In the data of 18 SMID patients who underwent Ccr for clinical reasons, we used ME, RMSE, and P30 to evaluate the reliability and validity of eGFR equations. We found eGFR-cysC to be the most accurate with the lowest ME and RMSE values and the highest P30 (Table 3). Figure 2 presents the reliability of eGFR-β2MG. Despite being a pediatric formula, eGFR-β2MG performed almost as well as eGFR-cysC. Cystatin C is recommended to be used for the estimation of GFR in patients with loss of muscle (10), (11), (12); similar observation was made in SMID patients in this study. Furthermore, this is the first study to measure the Ccr systematically in SMID patients. Compared with eGFR-Cr, eGFR-cysC and eGFR-β2MG performed better in assessing kidney function in SMID patients. There is no eGFR-β2MG for adults. Therefore, we applied eGFR-β2MG for children to adults, albeit for SMID patients, we were able to demonstrate similar usefulness to eGFR-cysC. We hope that eGFR-β2MG for adults will be developed. However, it should be noted that infectious, inflammatory, and malignant diseases affect eGFR-β2MG, and thyroid disease affects eGFR-cysC and eGFR-β2MG (13). Furthermore, kidney function in lean patients should be assessed by GFR without correction for normalized body surface area, particularly for the dose determination of drugs excreted by the kidney. Using eGFR-cysC, we evaluated the kidney function of 111 SMID patients, and the mean value was 87.1 ± 27.1 mL/min/1.73 m2; CKD with GFR < 60 mL/min/1.73 m2 occurred in 14 cases (12.6%), which were not high compared with that in the Japanese population (13). About 13.3-14.8 million Japanese people aged ≥20 years were estimated to have decreased kidney function with GFR < 60 mL/min/1.73 m2 (14). Another study in Japan reported a mean eGFR of 75.0 ± 16.2 mL/min/1.73 m2 (15).
The mean muscle mass in the 18 SMID patients was 61.1% ± 15.8% of that in the healthy population. It was reported that Asians have a skeletal muscle mass of 23.6 ± 5.3 kg and a body weight of 62.0 ±10.4 kg (16). Contrarily, the muscle mass of SMID patients with mild malnutrition was 20.67% ± 6.02% of body weight (17). These results are consistent with our findings.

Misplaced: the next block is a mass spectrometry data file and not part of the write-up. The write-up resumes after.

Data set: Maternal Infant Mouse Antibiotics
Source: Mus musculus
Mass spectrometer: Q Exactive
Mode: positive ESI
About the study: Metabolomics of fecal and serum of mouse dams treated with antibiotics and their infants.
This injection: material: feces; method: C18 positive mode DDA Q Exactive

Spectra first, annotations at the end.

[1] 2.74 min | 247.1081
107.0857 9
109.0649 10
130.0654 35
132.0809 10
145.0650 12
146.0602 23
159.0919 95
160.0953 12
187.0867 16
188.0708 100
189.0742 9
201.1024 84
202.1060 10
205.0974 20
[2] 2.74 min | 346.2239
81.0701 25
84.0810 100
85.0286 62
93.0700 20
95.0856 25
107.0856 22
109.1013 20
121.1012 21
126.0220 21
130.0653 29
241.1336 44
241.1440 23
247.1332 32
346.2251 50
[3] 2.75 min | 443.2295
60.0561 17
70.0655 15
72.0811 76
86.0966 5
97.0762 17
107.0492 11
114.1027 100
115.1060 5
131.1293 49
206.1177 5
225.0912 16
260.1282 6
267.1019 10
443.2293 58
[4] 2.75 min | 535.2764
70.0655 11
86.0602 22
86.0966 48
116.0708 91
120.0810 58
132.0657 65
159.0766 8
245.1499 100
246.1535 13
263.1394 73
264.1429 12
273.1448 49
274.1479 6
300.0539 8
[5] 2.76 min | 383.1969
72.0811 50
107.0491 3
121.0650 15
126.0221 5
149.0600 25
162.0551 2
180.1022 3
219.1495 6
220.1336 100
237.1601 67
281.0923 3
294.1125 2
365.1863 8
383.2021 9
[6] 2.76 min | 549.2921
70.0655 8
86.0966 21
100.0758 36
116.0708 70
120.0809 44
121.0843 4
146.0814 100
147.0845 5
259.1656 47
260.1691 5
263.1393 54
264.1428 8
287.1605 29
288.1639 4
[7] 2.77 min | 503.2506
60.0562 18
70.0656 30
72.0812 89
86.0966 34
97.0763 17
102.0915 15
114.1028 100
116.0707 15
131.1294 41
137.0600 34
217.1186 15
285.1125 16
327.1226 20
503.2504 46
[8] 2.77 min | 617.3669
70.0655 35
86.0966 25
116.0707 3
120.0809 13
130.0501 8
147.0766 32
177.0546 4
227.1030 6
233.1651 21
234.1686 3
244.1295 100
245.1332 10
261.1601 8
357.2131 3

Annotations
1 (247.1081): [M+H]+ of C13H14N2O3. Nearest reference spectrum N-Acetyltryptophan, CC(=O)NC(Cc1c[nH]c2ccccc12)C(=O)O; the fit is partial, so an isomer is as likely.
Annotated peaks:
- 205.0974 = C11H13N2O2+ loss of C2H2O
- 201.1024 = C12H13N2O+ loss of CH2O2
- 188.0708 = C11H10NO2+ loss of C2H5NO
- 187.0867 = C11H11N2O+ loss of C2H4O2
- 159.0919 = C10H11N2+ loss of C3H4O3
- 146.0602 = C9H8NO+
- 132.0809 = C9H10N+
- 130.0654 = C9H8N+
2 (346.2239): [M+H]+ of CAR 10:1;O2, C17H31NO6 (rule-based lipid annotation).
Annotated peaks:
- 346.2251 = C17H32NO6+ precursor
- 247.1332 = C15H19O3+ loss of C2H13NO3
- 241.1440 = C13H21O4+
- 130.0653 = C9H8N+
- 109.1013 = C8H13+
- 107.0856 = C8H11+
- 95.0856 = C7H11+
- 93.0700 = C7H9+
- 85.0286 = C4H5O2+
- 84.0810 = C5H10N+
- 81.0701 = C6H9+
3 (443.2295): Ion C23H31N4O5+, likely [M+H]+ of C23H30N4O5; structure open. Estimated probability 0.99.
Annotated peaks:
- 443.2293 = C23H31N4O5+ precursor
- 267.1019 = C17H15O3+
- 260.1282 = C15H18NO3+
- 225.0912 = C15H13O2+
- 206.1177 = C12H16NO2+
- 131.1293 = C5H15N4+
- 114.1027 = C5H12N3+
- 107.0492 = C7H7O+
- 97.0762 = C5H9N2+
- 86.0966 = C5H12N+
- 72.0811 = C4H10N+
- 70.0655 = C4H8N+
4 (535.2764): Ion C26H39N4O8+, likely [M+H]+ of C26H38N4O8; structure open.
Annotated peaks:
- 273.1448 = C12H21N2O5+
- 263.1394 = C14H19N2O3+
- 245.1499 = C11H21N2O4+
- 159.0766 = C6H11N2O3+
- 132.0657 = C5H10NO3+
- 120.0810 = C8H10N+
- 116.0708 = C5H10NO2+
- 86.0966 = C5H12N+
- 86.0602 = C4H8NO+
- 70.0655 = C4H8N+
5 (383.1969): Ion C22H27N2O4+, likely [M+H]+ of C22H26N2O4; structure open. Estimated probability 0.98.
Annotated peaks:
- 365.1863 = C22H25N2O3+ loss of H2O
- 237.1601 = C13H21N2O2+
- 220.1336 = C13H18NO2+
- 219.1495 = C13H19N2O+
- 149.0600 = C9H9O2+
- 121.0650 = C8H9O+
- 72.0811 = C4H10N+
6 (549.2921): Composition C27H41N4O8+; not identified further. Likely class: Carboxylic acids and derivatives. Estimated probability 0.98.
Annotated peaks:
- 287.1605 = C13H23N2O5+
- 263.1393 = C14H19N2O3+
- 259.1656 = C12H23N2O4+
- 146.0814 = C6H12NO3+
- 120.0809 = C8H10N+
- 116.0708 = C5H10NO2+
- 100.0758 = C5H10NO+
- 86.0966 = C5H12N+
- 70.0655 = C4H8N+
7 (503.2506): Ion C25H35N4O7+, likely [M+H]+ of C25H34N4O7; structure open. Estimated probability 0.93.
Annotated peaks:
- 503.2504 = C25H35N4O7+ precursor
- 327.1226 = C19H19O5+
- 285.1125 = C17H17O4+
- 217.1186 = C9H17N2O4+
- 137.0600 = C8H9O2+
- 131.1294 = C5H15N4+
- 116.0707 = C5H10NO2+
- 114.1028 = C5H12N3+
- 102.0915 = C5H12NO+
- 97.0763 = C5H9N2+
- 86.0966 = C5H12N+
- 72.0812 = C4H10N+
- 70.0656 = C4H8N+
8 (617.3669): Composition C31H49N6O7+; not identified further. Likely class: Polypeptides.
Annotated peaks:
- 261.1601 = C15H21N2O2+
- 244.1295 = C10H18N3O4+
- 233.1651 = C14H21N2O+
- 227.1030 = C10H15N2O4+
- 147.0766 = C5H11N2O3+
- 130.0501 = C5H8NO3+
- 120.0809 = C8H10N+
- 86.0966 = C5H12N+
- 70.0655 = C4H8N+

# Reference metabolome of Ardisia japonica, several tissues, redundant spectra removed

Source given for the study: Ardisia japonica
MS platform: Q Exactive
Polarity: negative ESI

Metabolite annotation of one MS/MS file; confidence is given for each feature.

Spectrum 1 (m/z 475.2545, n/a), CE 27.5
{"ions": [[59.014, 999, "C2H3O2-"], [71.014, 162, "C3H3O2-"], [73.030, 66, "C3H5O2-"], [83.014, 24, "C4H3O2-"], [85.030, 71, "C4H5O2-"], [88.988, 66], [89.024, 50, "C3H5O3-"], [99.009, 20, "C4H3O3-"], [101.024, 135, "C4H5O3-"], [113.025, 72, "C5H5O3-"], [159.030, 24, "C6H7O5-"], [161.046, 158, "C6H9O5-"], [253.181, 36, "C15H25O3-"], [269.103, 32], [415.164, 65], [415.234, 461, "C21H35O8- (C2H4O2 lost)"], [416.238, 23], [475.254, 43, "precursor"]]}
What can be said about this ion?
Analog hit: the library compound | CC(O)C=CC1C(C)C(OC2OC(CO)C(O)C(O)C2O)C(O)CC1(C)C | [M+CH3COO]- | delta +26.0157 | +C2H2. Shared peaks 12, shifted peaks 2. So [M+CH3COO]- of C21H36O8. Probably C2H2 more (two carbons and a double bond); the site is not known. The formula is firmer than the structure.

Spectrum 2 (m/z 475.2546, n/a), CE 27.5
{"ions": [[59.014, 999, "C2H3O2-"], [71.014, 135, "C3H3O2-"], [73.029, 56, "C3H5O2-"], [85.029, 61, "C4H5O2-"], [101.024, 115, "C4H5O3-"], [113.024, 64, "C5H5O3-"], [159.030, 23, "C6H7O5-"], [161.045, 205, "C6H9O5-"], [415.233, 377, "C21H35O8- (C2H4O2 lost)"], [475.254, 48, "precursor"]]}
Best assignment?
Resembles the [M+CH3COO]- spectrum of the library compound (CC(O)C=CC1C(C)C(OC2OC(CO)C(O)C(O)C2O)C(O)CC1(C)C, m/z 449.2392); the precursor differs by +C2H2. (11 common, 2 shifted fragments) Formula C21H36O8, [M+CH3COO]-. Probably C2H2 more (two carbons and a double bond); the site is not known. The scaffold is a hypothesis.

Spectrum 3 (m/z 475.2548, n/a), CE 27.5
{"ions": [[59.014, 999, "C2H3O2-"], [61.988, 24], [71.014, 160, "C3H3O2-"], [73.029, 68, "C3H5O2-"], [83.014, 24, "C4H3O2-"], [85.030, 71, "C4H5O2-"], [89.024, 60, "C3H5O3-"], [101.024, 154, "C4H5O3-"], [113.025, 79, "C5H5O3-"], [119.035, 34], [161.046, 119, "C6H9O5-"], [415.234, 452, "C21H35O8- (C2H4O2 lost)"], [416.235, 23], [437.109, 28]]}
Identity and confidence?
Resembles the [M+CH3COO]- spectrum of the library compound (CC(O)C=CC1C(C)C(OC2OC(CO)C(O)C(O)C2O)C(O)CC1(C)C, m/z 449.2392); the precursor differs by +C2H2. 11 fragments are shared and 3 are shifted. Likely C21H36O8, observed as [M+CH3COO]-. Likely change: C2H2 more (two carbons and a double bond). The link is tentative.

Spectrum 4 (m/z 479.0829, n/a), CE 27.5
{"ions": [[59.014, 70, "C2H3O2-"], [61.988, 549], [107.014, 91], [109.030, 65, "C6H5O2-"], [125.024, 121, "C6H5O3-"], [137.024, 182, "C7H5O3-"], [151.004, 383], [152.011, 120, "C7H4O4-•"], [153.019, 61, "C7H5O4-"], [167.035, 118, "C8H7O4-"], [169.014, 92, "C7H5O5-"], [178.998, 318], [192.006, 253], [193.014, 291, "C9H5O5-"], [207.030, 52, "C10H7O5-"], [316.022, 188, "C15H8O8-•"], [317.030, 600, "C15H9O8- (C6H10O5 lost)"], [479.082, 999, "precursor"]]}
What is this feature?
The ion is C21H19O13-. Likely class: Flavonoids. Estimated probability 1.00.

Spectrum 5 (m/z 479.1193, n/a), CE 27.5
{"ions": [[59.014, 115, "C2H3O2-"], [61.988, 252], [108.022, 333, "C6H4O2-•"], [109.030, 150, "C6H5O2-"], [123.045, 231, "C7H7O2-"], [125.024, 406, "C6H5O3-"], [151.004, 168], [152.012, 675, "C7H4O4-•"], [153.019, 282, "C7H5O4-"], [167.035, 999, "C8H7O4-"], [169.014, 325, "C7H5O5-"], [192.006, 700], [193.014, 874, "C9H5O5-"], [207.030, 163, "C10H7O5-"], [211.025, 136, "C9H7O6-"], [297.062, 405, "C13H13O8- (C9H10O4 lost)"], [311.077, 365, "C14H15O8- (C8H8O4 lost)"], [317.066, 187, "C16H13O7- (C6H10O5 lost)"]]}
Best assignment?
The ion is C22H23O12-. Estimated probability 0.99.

This study had some limitations. First, the sampling data were obtained from few patients. Our institution only accepts patients with motor and intellectual disabilities. This cohort is relatively smaller than those with either condition; the subgroup of SMID patients that undergo kidney function examination using the clearance methods is also small. However, this cohort are put at risk if eGFR-Cr overestimates their kidney function; thus, evaluation of this measure in such patients albeit a small subgroup is important. Second, eGFR-Ccr (4) was used as the gold standard for kidney function evaluation instead of Cin. Third, patients with hypoalbuminemia often exhibit increased tubular secretion of creatinine, leading to an overestimation of kidney function (18). SMID patients are known to induce hypoalbuminemia, and the serum albumin levels in our cases ranged from 3.1 to 4.5 mg/dL and may have partially influenced the overestimation of kidney function by eGFR-Cr.
We evaluated three eGFR equations, which were designed for Japanese adults and children, in SMID patients. eGFR-Cr is not recommended to be used for the assessment of kidney function in these patients, overestimating by about 1.9 times. It is better to use eGFR-cysC to evaluate kidney function in such patients. As for eGFR-β2MG, its efficacy was close to that of eGFR-cysC, despite the pediatric formula. The kidney function of SMID patients was similar to that of the general population, but their muscle mass was about 60% of that of the general population. The method of measuring muscle mass described in this study can help determine the appropriate weight for SMID patients.
All authors contributed to the study conception and design. Material preparation, data collection, and analysis were performed by OU. The first draft of the manuscript was written by OU. All authors reviewed the previous versions of the manuscript and read and approved the final version.
The study was approved by the ethics committee of Ichinomiya Medical Treatment & Habilitation Center (approval number: 2021037).
Written informed consent was not obtained for use of retrospective clinical data. This information was available on a poster presentation (opt-out).